“I’m not trying to sound callous, but [people calling for reform] want to act as if death is an anomaly. But it’s not. It’s a way of life,” she says.

Perry says that a proposed ban on faith-healing would violate the religious rights of her constituents. The legislation, which would limit faith exemptions for medical care in the state’s child neglect law was proposed after a string of preventable child deaths in Perry’s district. The 12 who died were children of sect members. Most of the children died from causes like pneumonia, sepsis and easily treatable cases of food poisoning.

But Perry argues that it’s well within the Canyon County sect’s First Amendment right to refuse medical care for their children on religious grounds. She says those trying to reform the laws are denying the sect their religious freedoms.

“Is it really because these children are dying more so than other children, or is this really about an attack on a religion you don’t agree with?” Perry told Aljazeera.

On her website, Perry ironically proclaims that she's ”a pro life mother and grandmother and emphasizes her honor and value of all human life, born and unborn.” Perry also claims she's “an ardent supporter of defending each child’s right to life.”

Over the past 20 years, only six states have had children die due to their parents refusing them medical treatment in deference to faith healing. Idaho has …read more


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I’m an Immigrant and a Reform Advocate. Obama's Executive Actions Are a disaster for the Cause.

February 24, 2015 in Economics

By Ilya Shapiro

Ilya Shapiro

Last week’s ruling in the 26-state challenge to President Obama’s immigration actions should have come as no surprise given how poorly last month’s hearing went for the government. But regardless of what anyone thinks about this ruling, the administration’s maneuvers represent an unfortunate setback for those who seek lasting immigration reform.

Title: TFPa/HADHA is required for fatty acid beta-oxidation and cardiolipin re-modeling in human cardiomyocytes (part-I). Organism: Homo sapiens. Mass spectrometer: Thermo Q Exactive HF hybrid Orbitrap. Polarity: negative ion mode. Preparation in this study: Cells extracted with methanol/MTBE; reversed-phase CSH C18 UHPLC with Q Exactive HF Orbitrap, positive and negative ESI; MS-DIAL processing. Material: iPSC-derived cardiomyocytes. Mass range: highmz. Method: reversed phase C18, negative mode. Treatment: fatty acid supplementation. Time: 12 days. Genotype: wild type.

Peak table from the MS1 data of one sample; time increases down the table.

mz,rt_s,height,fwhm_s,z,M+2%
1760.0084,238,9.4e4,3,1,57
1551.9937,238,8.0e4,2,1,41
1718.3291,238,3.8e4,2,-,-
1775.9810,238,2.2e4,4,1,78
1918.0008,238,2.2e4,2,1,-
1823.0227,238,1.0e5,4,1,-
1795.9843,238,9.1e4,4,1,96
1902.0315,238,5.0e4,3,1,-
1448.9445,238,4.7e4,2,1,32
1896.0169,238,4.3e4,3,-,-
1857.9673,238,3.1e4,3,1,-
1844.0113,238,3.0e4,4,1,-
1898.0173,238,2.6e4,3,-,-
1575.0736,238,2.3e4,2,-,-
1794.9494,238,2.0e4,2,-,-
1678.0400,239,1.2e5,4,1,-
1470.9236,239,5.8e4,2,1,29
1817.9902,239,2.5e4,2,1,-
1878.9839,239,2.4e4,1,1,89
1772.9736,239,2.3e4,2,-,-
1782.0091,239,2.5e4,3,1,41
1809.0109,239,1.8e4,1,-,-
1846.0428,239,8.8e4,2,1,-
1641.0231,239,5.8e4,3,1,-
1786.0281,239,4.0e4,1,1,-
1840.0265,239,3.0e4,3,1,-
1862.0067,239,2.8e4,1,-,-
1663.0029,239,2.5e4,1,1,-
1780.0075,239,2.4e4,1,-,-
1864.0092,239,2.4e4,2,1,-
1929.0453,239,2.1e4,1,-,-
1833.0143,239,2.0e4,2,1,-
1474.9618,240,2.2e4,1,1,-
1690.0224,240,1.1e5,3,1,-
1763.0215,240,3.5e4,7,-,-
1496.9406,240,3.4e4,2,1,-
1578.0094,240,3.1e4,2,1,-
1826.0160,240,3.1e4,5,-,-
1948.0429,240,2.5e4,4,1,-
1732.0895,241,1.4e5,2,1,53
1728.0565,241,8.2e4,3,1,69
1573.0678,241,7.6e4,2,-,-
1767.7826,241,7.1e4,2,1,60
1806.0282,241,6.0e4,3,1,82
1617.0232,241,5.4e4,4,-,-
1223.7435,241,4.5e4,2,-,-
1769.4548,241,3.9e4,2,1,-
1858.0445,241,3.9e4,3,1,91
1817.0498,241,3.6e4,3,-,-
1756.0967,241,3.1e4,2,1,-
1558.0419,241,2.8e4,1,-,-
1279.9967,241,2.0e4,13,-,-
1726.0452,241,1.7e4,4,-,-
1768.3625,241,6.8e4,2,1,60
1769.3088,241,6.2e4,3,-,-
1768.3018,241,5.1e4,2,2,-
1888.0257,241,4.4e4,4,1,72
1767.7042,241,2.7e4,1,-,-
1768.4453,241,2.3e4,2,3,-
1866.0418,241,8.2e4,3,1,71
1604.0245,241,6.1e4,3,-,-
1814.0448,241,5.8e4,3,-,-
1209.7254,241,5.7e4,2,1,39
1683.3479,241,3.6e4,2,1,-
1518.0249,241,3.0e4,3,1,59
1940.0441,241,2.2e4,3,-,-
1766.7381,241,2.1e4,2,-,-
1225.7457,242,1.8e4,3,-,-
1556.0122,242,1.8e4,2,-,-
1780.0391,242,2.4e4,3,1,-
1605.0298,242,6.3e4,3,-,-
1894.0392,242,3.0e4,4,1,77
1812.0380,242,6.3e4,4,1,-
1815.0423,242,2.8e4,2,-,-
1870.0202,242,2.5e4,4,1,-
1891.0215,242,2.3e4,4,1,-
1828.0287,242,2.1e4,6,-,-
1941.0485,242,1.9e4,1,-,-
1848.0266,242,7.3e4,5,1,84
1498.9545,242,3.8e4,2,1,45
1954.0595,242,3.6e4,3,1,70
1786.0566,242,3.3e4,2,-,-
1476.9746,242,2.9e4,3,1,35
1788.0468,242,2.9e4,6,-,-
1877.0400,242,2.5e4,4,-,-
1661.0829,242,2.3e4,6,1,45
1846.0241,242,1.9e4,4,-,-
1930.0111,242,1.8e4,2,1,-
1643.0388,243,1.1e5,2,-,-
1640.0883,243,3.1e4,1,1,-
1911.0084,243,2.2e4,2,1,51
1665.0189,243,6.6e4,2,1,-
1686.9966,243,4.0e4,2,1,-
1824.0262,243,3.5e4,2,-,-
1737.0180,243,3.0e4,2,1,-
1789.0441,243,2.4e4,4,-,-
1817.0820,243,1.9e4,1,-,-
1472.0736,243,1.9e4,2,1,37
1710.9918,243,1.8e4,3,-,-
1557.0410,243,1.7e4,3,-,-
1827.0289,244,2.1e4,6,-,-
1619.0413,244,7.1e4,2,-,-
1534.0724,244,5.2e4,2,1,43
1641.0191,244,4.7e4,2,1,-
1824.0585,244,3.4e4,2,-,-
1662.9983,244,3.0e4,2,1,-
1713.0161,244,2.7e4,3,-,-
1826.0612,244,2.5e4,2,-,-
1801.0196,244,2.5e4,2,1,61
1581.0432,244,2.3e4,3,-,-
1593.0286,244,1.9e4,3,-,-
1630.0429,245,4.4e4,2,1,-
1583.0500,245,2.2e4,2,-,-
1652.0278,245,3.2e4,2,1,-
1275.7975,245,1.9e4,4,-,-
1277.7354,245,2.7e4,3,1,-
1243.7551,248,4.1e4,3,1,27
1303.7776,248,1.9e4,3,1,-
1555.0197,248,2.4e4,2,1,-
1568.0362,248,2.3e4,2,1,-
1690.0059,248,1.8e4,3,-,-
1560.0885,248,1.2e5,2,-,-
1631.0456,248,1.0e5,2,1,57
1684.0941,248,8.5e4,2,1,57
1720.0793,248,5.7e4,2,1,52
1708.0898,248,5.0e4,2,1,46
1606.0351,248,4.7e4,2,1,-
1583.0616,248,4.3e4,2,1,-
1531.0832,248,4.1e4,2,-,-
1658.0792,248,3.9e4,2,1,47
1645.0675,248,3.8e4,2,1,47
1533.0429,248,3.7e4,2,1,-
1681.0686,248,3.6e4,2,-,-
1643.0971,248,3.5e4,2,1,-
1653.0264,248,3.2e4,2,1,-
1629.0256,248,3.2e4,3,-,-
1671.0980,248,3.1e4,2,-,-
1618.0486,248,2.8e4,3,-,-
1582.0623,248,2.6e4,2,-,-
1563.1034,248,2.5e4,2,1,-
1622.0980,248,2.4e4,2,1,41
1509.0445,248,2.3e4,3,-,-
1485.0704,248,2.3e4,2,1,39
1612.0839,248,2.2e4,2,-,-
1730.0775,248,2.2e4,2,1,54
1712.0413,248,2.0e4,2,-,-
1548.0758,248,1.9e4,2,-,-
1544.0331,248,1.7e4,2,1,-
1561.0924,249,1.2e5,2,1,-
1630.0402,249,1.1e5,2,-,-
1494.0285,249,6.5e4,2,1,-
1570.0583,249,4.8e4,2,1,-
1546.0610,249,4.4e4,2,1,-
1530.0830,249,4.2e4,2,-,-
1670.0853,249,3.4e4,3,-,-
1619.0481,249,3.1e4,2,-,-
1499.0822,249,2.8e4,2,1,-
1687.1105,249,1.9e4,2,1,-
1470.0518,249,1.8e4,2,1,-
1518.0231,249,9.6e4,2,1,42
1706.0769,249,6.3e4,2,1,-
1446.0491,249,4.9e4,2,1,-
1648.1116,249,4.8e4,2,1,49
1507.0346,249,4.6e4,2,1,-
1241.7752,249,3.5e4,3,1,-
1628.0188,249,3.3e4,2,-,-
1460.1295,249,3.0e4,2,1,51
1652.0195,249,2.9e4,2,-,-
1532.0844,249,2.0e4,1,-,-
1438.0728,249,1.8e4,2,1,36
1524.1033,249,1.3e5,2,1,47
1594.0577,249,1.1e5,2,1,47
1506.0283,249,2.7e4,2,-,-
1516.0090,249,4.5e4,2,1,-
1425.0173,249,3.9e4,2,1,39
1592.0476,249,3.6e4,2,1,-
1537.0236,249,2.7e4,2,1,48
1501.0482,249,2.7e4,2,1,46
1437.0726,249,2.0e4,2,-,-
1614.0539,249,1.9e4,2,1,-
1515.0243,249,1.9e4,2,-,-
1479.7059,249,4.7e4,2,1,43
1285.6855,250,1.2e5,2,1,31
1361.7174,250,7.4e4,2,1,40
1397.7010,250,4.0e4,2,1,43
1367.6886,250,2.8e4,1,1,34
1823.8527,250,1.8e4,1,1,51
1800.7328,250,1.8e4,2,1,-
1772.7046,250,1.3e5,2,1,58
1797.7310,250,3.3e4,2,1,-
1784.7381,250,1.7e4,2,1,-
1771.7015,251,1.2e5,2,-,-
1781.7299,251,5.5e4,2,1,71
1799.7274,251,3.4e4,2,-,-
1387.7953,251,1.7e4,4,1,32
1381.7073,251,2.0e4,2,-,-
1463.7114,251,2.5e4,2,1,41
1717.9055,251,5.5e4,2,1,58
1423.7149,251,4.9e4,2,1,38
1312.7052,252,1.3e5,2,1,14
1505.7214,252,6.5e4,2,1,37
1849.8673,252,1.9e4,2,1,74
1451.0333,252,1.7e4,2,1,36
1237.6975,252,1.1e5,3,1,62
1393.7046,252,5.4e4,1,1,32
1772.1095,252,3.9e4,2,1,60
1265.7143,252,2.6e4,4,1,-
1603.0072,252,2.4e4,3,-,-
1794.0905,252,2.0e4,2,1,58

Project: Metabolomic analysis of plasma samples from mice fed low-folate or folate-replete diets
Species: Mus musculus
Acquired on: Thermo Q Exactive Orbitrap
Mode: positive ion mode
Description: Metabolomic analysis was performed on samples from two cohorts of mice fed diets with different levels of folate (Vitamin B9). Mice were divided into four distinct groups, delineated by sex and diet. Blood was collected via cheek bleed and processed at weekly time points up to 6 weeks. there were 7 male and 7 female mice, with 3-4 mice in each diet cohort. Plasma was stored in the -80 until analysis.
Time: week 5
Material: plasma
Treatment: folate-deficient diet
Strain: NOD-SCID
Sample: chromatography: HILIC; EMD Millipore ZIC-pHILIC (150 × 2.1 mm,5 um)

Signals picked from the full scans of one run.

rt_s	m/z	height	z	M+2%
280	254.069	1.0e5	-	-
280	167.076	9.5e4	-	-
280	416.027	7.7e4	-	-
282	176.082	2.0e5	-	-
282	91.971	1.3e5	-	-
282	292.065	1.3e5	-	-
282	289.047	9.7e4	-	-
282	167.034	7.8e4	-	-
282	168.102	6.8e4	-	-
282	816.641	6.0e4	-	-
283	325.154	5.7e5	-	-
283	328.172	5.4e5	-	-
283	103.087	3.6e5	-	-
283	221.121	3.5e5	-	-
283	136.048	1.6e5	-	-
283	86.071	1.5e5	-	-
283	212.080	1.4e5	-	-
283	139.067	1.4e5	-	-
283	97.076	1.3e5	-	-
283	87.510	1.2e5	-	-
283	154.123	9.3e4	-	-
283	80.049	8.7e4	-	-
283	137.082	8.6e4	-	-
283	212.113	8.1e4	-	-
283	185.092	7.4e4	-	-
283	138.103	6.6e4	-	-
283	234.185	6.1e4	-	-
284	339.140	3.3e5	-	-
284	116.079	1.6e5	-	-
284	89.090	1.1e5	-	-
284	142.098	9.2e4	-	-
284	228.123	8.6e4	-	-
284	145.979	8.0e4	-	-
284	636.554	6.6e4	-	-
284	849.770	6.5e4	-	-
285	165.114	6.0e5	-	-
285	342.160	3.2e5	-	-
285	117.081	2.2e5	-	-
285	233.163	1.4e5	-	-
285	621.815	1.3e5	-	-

That may seem counterintuitive. Isn’t it better to do something, to at least get relief for up to 5 million people and worry about a larger fix when the political winds are more favorable?

The answer is “no” for two big reasons. First, the “executive discretion” at issue can be reversed by any future executive. While it would be hard to claw back whatever tangible benefits will have been extended in the meantime—or the money states spend issuing drivers licenses, which is why the temporary injunction prevents “irreparable harm”—there’s no guarantee that the granted residence and work permits will be renewed.

In other words, the millions who would be eligible for temporary status under the Deferred Action for Parents of American Citizens and Lawful Permanent Residents may move “out of the shadows,” but they’re still under a legal cloud. Perhaps that’s why an underwhelming number of those eligible for the earlier Deferred Action for Childhood Arrivals (DACA, the expansion of which was also put on hold by Judge Hanen’s ruling) have registered for that program. Why make it easier for the government to deport you in the future?

Second, and more significantly, Obama has short-circuited any chance at a legislative solution. There’s a reason that we’ve all heard how the president has “poisoned the well.” By resorting to executive actions—right after the Republicans won the election running against just that style of governance—Obama ensures that Congress will never see him as an honest broker (and that includes any Democrats who remember their position on presidential unilateralism in the Bush years).

Moreover, while it’s true that it would be difficult for this president to get anylegislation through this Congress, he didn’t even try when his party controlled both chambers. And there are certainly reforms that would have easily gained majorities in the new Congress had Obama not acted as he did, such as expanding high-tech visas and employment-based green cards. Even a comprehensive reform that would give legal status to those here illegally was possible, turning mainly on the scope of a guest-worker program and the “pathway to citizenship.”